I enrolled at Valparaiso University as a pre-med major to attend medical school. However, I took organic chemistry, which most pre-med majors will tell you is the make-or-break course in pre-med. Thus, I began to debate my choice of becoming a physician. This led to a conversation in my fraternity house with a friend who was also pre-med. I told him I would graduate with a biochemistry degree, but I do not think I want to be a doctor. My friend told me his brother’s friend attended the University of Alabama at Birmingham (UAB) for a master’s degree in Hospital and Health Care Administration. At the time, I had no other options or aspirations, so I was putting all my eggs in one basket because of a single conversation with a friend. I didn’t know that conversation would change my life, but it has led to the most incredible career I could have ever imagined.
After graduating in 1981, I applied, interviewed and was accepted to UAB’s MHA program. I was the youngest and least experienced person in my class and was also one of two individuals who were not raised in the South. I did my residency at Coral Gables Hospital, and by age twenty-four, I was promoted to CEO of the 285-bed hospital and was the youngest hospital CEO in the country at the time. Two years later, I was promoted again to a regional position in the San Francisco Bay area.
I spent thirty-nine years in the investor-owned side of health care, responsible for over 200 hospitals in half of the United States. In the last twenty years, I have been in corporate roles as Regional President, Division President, Chief Operating Officer and Chief Executive Officer of investor-owned private and publicly traded companies. For most of that time, I have been a road warrior in support of our hospitals and medical groups.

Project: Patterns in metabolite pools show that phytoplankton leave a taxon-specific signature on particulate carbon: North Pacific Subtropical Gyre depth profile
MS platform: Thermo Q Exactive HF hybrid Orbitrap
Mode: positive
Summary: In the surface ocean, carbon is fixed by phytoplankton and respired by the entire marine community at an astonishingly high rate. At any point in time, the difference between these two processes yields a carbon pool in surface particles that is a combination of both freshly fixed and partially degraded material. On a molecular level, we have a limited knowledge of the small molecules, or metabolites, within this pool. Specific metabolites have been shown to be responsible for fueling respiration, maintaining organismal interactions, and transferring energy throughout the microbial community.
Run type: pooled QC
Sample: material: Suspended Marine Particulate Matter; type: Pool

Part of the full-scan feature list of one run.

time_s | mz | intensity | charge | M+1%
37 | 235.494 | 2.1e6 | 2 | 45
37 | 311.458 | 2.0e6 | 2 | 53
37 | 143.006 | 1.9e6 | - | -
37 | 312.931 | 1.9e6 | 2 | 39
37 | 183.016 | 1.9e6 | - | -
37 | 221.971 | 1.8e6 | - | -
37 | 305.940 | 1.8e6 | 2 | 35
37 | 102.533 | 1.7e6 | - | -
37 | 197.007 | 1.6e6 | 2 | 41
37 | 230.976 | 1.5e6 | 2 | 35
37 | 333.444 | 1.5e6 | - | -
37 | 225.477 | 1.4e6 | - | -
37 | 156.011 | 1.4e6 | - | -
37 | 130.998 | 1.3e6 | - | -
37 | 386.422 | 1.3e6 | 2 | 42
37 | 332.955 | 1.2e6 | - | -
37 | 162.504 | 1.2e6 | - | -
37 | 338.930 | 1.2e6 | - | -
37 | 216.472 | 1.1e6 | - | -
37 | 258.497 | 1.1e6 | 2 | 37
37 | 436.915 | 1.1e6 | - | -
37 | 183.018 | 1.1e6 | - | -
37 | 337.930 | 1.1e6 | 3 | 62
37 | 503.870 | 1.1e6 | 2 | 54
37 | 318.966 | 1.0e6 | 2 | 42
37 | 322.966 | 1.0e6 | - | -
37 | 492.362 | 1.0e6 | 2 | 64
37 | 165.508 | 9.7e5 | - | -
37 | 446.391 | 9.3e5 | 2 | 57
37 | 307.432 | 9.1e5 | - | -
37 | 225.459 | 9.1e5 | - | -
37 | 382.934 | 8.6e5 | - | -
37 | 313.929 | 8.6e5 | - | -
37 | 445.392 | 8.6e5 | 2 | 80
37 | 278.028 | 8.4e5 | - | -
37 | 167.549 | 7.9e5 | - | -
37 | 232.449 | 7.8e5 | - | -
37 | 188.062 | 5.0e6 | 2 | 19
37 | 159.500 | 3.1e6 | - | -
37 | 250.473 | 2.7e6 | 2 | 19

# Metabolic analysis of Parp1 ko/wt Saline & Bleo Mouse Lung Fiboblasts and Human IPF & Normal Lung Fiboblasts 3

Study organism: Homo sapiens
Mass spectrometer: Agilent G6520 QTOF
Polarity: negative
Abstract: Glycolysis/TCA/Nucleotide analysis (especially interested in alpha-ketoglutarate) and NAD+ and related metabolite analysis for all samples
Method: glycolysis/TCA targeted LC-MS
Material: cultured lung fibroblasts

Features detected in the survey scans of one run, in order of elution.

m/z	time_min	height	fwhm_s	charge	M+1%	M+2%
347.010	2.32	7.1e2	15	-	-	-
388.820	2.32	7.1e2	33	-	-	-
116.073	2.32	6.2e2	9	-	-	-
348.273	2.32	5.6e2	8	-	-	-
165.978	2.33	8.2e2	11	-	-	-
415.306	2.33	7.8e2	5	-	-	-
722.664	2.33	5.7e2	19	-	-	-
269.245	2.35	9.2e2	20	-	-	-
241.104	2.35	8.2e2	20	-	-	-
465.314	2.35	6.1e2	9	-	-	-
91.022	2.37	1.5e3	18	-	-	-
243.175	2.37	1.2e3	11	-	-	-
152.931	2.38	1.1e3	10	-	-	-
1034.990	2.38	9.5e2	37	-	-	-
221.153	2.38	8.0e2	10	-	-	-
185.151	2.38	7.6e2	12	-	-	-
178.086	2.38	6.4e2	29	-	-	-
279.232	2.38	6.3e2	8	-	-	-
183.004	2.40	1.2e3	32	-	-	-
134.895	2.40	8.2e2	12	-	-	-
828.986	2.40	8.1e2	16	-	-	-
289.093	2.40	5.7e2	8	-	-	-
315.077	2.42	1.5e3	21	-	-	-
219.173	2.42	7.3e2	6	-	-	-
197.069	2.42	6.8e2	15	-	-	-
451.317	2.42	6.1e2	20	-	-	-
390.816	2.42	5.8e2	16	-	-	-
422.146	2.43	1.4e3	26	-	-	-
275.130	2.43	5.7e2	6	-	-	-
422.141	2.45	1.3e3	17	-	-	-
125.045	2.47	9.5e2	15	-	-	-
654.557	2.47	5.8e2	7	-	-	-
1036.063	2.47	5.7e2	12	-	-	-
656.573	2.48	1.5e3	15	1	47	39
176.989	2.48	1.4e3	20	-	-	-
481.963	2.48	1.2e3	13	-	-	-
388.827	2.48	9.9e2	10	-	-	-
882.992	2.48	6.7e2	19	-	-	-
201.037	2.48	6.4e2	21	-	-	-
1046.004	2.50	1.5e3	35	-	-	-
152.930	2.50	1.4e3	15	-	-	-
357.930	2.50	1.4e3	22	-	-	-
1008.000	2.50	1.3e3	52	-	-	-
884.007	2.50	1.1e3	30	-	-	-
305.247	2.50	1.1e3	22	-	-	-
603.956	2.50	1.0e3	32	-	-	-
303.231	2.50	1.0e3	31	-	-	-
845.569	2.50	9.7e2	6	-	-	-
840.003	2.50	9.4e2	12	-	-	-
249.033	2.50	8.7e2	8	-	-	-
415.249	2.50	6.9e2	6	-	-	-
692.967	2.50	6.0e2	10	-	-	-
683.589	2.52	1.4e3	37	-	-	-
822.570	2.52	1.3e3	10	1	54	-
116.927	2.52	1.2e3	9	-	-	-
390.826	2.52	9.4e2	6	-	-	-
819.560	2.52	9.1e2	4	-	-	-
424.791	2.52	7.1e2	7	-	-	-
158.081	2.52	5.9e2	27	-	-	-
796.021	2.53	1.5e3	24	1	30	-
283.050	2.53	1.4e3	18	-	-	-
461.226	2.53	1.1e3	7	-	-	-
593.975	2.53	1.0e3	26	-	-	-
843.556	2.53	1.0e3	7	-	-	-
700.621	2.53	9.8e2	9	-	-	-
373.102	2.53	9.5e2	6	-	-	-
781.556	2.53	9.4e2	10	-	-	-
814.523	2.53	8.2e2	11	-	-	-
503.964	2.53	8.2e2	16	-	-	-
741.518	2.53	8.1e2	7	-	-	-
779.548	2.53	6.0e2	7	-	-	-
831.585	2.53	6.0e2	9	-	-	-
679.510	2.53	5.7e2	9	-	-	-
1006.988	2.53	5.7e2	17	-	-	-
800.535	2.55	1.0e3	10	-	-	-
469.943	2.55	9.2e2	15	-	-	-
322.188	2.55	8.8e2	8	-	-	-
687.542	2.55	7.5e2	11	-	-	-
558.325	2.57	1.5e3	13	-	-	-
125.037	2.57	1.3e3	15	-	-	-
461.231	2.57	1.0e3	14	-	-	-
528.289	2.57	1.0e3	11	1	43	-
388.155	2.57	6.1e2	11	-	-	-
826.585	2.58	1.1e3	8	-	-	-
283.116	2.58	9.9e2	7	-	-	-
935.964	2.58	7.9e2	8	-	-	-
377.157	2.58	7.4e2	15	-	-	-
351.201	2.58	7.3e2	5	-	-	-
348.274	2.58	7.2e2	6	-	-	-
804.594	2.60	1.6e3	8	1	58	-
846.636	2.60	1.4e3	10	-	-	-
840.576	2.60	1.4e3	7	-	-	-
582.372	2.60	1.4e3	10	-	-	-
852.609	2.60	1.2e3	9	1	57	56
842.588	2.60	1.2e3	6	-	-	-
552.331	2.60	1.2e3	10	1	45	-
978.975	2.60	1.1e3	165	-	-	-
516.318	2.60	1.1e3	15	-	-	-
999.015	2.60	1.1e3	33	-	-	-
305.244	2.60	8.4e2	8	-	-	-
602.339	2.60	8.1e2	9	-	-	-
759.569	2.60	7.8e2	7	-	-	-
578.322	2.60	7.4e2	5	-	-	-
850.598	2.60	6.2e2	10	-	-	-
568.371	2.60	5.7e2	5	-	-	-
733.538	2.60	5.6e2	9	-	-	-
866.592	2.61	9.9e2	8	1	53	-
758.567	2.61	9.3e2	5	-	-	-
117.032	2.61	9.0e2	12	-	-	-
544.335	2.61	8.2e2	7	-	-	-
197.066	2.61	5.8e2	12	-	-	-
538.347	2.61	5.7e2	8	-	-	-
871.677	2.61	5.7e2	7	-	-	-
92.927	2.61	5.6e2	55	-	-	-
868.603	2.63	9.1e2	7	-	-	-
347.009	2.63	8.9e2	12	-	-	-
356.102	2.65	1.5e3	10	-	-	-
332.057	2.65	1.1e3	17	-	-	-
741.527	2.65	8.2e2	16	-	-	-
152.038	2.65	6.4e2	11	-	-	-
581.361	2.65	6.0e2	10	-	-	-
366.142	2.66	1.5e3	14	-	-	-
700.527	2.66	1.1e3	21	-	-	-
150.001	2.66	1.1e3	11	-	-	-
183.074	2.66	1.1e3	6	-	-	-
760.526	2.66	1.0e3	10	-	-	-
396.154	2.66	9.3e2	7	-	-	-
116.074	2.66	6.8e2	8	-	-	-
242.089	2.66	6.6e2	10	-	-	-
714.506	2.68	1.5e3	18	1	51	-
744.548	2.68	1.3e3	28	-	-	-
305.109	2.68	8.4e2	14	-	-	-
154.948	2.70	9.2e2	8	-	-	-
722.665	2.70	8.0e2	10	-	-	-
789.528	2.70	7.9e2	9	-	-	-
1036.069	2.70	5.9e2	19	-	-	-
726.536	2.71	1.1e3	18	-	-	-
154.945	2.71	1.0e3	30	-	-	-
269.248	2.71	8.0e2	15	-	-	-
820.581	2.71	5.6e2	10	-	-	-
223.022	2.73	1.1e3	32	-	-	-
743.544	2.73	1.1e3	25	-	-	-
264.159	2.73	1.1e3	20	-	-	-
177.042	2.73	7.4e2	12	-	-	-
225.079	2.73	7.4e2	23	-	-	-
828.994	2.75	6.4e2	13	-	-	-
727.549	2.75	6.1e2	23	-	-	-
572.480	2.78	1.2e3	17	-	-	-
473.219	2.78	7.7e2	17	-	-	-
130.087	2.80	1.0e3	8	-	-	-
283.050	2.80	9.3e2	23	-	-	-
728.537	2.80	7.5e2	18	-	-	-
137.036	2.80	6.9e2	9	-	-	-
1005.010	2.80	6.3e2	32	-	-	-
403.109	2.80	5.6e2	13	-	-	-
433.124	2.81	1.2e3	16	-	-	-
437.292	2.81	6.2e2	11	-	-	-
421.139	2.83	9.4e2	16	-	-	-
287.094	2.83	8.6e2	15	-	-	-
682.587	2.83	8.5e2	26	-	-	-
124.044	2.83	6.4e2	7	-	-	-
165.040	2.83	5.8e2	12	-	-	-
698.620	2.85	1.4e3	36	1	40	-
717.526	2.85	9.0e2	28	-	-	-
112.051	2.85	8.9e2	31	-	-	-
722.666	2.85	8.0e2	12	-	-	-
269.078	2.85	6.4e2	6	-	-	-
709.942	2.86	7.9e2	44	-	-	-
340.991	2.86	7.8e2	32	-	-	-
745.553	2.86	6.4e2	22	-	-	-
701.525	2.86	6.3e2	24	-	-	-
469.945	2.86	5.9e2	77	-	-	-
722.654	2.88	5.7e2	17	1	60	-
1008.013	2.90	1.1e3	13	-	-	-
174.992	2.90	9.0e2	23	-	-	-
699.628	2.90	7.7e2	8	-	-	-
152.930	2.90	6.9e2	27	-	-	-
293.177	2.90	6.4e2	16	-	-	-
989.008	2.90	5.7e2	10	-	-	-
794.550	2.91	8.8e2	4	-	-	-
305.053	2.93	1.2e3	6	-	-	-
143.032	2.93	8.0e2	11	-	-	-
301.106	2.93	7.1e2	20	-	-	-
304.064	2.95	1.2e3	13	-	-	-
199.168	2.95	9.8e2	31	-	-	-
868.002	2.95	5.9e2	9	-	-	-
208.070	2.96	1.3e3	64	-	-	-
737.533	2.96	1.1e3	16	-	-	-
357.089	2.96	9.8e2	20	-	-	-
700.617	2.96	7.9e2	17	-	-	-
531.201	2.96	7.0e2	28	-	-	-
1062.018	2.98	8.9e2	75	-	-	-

I have always been a hands-on leader. I believe you can’t ask your team to do something you wouldn’t do yourself. The only way you can understand your operations is to see them yourself. That is why I flew to every market to get to know our teams, medical staff and communities. And, when there were major issues in one of my markets, I wanted to be on the ground supporting our teams. I believed that if I asked my team to be selfless for others, I would be there with them.
What has motivated you to get to where you are now in your career?
Early in my career, it was the pursuit of personal career advancement. My goal was to lead a company in a multi-facility, investor-owned environment. I loved the investor-owned sector because it was fast-paced and nimble in decision-making. There was great support from a corporate standpoint, and it was a high-risk and high-reward environment.